Monday, July 9, 2012


We like to mark milestones. From the obvious birthdays and anniversaries, we mark the graduations, the day the pet came to live with us, the day we bought the new car instead of getting a used one, the day the tree in the back toppled over in the storm, the day we dug ourselves out to the street from the blizzard, the day we met that special someone, the last day our favorite restaurant was open. The list goes on. I think, if we didn't mark these dates and the amount of time that has transpired since whatever happened on that date, we would be adrift in our life. Remembering that today is the day that "x" happened, or didn't happen or was supposed to happen but was postponed, gives us an anchor to go forward and backwards through our lives.

Today is the birthday of Elias Howe, inventor of the sewing machine. Former British Prime Minister Edward Heath was born today as was Richard Roundtree. You're a certain age or a lover of 1970's movies if you know Roundtree's name. Someone named Orenthal James Simpson was born today as was another guy, maybe you've heard of him, named John Tesh. And for those of us who like "The Princess Bride", the grandson's birthday is today.

On this date in history, the Declaration of Independence was read aloud to General Washington's troops. Imagine being a farmer from Massachusetts and hearing that your country has declared its independence. We take this for granted, some 236 years later. The temperature hit 112 degrees in Topeka, Kansas on this date in 1860. Today, it's a very pleasant 84, although I would wager it was fairly close to that record last week. The donut cutter was patented in 1872 with the corncob pipe patented 6 years later. I didn't realize the pipe was a patent. The worst train wreck in US history occurred today in Nashville, Tennesee in 1918. The American League beat the National League in the All-Star game 12-0 after a year of no game in 1945. Those men from baseball who had gone to war were welcomed home with an extended pre-game ceremony. Bill Haley and the Comets, in 1955, enjoyed the top of Billboard's music charts with "Rock Around the Clock". Voyager 2 flew past Jupiter, in 1978, for the first man-made object to reach the giant planet. In 1995, the Grateful Dead played their last concert as a group at Soldier Field in Chicago. And just last year, the South Sudan was recognized as an independent nation.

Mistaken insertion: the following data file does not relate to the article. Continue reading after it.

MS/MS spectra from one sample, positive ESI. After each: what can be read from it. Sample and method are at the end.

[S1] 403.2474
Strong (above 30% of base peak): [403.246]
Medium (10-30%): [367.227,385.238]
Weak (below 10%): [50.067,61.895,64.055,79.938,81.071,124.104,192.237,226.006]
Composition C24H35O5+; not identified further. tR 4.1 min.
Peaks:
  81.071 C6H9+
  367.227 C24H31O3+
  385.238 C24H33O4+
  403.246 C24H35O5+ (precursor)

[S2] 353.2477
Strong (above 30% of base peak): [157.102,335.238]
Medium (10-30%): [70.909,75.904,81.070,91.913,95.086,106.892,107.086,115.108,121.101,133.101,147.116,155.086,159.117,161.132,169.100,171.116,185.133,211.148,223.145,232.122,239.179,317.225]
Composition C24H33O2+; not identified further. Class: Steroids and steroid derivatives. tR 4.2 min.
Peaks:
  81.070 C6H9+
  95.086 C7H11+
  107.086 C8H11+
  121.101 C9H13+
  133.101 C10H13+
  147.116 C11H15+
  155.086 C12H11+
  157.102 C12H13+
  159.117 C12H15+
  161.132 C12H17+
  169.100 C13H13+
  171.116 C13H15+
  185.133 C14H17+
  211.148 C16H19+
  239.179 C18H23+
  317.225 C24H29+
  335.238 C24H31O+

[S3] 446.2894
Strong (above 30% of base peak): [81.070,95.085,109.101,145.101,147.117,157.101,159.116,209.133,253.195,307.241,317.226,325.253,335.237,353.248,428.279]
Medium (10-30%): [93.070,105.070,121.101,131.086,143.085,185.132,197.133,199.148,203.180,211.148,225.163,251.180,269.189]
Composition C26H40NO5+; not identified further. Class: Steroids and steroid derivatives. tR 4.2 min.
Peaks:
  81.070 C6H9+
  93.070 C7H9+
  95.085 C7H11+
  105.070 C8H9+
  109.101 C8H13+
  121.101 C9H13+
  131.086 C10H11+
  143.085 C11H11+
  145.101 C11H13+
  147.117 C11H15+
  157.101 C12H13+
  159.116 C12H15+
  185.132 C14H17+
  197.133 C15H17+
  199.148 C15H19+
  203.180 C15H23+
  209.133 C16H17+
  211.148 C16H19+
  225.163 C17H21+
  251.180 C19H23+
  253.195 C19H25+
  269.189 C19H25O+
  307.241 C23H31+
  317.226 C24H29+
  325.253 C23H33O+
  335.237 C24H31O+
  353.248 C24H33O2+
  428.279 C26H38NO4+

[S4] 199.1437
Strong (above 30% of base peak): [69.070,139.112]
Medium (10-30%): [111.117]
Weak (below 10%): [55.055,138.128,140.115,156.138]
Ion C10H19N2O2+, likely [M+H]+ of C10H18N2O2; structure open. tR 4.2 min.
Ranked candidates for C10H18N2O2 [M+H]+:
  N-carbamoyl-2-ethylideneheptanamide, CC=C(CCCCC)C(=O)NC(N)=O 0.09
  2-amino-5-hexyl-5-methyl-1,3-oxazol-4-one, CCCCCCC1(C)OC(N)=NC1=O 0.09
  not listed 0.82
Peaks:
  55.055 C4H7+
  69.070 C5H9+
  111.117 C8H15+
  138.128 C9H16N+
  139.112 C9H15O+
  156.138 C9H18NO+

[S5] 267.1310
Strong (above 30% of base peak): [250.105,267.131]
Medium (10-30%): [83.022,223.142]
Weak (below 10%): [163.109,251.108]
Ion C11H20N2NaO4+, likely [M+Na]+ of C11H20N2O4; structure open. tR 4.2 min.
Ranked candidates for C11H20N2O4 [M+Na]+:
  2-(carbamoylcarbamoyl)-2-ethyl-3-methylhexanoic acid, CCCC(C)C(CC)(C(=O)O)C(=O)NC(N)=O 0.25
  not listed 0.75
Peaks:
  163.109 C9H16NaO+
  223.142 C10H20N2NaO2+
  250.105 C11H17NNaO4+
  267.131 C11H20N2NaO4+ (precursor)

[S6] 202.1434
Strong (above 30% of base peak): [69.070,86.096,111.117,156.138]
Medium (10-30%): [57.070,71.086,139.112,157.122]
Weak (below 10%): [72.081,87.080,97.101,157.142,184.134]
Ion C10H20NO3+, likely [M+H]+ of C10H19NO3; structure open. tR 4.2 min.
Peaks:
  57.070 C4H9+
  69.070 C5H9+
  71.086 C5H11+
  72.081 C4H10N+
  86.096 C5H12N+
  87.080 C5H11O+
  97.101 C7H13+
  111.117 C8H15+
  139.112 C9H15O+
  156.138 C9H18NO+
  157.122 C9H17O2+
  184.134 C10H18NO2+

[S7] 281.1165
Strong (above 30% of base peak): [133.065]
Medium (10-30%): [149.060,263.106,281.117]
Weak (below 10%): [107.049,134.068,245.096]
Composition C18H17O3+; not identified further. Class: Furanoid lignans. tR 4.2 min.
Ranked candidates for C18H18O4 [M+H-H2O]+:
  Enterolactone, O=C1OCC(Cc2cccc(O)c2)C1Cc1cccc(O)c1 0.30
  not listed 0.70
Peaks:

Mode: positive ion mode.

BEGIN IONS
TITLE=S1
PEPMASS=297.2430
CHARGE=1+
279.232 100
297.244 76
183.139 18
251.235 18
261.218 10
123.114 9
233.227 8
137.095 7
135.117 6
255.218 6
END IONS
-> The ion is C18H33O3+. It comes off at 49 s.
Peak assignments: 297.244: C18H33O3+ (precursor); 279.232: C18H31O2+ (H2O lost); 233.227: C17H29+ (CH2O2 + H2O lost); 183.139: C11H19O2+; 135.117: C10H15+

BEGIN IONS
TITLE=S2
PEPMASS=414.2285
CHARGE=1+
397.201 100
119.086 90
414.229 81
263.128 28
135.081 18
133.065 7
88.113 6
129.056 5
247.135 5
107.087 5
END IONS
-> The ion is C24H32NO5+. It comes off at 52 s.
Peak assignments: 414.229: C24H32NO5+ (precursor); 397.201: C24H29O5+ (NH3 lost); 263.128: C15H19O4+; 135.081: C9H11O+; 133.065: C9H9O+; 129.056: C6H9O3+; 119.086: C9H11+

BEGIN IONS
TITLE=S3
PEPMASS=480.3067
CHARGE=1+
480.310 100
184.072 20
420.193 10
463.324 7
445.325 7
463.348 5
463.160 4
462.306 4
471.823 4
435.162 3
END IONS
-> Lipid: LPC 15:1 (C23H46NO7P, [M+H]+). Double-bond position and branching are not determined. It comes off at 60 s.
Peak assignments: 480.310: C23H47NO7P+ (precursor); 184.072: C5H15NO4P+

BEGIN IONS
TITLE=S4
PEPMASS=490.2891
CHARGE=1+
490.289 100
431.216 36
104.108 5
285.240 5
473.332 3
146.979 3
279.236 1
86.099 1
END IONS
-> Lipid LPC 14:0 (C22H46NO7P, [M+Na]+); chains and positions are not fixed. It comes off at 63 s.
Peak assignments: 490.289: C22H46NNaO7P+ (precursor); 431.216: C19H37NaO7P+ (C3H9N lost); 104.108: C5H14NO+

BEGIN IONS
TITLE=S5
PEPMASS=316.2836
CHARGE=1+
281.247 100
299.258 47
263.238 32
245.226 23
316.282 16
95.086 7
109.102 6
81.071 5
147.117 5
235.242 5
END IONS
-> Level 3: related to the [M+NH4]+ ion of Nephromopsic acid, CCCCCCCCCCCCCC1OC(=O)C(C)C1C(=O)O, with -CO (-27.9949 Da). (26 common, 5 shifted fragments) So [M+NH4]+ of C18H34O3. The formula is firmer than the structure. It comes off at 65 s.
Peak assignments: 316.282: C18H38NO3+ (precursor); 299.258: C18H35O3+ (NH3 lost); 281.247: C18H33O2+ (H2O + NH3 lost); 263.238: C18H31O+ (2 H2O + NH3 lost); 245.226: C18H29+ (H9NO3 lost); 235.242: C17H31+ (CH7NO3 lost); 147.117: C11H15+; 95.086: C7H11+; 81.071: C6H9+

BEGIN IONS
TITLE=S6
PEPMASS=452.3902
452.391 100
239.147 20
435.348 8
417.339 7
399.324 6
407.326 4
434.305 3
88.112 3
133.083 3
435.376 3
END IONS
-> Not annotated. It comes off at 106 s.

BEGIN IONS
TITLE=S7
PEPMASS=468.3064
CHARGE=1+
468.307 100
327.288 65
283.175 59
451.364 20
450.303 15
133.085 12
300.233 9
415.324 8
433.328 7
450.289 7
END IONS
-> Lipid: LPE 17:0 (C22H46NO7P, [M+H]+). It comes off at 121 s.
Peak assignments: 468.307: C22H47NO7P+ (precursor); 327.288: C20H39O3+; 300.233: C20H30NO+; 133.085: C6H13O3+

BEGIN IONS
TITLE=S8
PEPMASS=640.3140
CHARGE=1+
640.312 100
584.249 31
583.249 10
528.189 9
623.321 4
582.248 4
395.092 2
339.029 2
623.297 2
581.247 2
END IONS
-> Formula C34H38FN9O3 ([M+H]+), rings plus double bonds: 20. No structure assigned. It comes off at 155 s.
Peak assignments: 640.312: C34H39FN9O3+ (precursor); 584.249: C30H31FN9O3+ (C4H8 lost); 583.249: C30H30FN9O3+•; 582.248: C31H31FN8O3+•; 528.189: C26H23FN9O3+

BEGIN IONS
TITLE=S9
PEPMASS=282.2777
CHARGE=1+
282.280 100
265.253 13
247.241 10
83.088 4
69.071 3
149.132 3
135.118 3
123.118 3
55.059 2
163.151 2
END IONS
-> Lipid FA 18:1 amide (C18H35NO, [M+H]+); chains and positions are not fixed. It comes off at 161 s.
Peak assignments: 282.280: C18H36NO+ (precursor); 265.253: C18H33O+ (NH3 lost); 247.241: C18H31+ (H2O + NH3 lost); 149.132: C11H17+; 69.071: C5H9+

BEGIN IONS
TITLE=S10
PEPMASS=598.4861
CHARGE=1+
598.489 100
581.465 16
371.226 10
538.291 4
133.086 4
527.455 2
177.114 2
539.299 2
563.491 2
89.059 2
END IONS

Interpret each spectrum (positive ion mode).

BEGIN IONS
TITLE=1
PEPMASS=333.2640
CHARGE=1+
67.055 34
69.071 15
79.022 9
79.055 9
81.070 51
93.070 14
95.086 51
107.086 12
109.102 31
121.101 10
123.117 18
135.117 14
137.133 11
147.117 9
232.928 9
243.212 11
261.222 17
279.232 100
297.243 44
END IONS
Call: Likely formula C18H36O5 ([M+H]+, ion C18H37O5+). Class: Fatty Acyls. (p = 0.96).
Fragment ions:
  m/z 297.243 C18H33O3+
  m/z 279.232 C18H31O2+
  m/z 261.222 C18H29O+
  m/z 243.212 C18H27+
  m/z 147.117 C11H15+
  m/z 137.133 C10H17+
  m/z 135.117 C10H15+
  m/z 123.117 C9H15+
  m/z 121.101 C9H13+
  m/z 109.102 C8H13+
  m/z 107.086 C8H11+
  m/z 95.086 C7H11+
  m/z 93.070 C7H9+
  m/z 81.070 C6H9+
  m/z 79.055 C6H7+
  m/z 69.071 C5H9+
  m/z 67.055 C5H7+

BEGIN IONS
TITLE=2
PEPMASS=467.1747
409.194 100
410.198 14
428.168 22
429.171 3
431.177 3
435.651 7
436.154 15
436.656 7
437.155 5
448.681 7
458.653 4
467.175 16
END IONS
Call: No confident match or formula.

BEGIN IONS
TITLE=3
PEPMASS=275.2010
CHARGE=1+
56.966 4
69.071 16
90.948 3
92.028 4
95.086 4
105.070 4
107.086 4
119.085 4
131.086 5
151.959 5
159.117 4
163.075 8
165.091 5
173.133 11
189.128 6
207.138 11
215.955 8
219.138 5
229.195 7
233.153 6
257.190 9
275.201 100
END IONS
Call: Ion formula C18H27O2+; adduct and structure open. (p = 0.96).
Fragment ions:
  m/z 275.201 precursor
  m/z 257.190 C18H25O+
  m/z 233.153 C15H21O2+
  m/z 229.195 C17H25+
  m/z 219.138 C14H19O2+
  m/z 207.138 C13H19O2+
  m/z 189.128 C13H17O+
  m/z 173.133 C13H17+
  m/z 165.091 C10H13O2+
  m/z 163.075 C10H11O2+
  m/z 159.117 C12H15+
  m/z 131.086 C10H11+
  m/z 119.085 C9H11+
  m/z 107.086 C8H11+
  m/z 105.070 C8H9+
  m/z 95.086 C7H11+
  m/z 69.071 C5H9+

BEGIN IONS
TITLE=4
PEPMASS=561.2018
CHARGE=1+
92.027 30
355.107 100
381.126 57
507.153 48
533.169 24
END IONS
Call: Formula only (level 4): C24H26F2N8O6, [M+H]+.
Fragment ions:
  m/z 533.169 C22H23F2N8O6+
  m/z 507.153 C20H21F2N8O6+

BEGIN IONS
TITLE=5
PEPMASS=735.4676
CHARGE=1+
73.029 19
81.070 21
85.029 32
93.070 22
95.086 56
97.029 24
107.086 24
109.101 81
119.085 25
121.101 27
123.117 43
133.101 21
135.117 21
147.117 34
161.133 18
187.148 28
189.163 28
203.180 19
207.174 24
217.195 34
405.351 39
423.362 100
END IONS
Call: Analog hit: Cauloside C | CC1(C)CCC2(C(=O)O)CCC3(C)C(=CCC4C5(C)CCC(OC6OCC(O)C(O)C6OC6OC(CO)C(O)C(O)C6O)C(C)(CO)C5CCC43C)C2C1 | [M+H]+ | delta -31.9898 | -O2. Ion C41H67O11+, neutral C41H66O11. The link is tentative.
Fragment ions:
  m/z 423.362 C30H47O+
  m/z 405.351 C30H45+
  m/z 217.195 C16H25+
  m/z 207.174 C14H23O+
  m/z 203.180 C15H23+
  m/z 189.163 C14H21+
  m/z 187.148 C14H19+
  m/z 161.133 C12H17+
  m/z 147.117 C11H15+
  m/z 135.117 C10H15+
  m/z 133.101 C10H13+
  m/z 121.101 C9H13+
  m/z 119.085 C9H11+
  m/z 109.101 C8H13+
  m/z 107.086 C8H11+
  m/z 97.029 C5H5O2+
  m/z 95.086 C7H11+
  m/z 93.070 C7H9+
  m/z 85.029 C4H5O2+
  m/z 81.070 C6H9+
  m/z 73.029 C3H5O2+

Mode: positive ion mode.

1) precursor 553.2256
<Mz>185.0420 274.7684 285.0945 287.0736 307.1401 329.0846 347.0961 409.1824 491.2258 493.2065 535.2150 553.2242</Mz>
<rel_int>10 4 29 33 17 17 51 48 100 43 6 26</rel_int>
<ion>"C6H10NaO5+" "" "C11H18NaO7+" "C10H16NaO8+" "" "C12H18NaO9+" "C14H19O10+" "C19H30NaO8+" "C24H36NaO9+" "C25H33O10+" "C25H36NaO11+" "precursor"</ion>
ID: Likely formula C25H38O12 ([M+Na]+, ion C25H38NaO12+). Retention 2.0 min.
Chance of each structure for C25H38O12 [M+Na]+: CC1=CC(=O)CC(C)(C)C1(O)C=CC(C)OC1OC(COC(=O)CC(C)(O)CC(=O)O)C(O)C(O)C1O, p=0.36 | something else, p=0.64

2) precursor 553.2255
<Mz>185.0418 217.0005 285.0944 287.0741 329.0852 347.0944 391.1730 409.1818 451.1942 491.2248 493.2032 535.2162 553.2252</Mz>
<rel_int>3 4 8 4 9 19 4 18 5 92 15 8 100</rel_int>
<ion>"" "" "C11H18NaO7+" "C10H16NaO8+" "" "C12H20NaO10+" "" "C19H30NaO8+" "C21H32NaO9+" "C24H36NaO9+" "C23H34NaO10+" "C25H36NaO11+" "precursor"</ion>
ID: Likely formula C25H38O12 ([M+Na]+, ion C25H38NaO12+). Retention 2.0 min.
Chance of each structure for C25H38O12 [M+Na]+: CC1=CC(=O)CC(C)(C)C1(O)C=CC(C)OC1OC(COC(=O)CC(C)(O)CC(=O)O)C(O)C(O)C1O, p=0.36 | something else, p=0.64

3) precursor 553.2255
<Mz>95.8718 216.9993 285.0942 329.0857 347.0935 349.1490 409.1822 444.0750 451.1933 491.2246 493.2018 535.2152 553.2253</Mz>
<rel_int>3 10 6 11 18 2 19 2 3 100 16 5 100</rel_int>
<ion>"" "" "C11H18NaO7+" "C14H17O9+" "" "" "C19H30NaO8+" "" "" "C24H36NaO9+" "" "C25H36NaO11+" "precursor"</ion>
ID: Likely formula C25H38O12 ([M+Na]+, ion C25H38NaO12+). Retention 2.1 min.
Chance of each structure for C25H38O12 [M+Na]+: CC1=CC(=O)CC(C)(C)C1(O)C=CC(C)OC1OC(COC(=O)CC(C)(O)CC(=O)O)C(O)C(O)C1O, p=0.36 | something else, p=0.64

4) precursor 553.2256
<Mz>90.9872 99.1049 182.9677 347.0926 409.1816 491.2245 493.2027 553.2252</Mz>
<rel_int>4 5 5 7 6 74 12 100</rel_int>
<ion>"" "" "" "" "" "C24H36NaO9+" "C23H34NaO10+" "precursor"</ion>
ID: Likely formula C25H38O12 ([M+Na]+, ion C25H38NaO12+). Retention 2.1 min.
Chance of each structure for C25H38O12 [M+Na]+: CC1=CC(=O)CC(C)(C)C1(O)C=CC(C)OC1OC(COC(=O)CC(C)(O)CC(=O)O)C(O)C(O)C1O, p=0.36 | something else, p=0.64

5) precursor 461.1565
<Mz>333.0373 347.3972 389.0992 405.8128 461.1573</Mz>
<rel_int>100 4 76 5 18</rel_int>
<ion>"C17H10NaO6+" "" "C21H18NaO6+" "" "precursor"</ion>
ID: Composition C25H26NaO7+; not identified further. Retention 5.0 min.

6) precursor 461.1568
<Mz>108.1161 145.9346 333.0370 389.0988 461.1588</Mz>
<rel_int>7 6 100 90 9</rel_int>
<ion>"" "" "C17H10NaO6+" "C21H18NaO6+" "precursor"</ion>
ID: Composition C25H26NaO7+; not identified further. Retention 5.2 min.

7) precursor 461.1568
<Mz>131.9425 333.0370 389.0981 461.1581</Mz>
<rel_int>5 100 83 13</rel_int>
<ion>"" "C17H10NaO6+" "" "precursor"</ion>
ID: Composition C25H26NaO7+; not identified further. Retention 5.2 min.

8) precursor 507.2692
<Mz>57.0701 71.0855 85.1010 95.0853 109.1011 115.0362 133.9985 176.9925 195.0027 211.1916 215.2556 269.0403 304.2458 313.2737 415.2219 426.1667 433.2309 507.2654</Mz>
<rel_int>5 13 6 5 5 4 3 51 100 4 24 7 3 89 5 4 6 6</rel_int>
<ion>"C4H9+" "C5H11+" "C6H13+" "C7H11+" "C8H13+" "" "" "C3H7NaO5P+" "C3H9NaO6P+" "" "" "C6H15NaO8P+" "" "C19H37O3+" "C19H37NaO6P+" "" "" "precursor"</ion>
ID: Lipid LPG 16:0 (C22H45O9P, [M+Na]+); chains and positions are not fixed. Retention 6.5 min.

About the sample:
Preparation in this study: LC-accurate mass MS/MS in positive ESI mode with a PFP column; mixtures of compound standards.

Why is all of this important? It's not really other than it gives me a way to mark the passing of 1400 blog posts. The post about cheap cereal was number 1400. This post is 1401. My only goal in posting has been to reflect on life as it passes me by. I start every month telling myself I will have a post for every day. Some months, like last month, there were so many things to post about, so many things to observe, to ruminate on, to show. By my calculations, I've passed through 1,143 days since May 23, 2009, when I started this blog. Yeah, I could be considered an overachiever. I could quit posting for the rest of the year and into part of next year and STILL be okay on a post a day.

No, I won't do that. There's a lot out there to see, to experience, to do, to ruminate upon. There's a lot to eat so you don't have to and I'm walking down this new road, one that has a chronic illness for the scenery. Maybe there's something I'll figure out to do that can help someone else. I don't have a camera and, right now, don't have the funds to get one so photos will be from my cell phone. They aren't that bad, actually, so I'll continue to show you things I find, like plastic wrapped potatoes. (sigh) Plus, I need to post some cat photos before my one friend sends me his, "Where are the cat photos?" email. If you lived closer, you could get a weekly fix.

So, here's to the next 1400 posts. Who knows where those will find me.

Beverage:  tea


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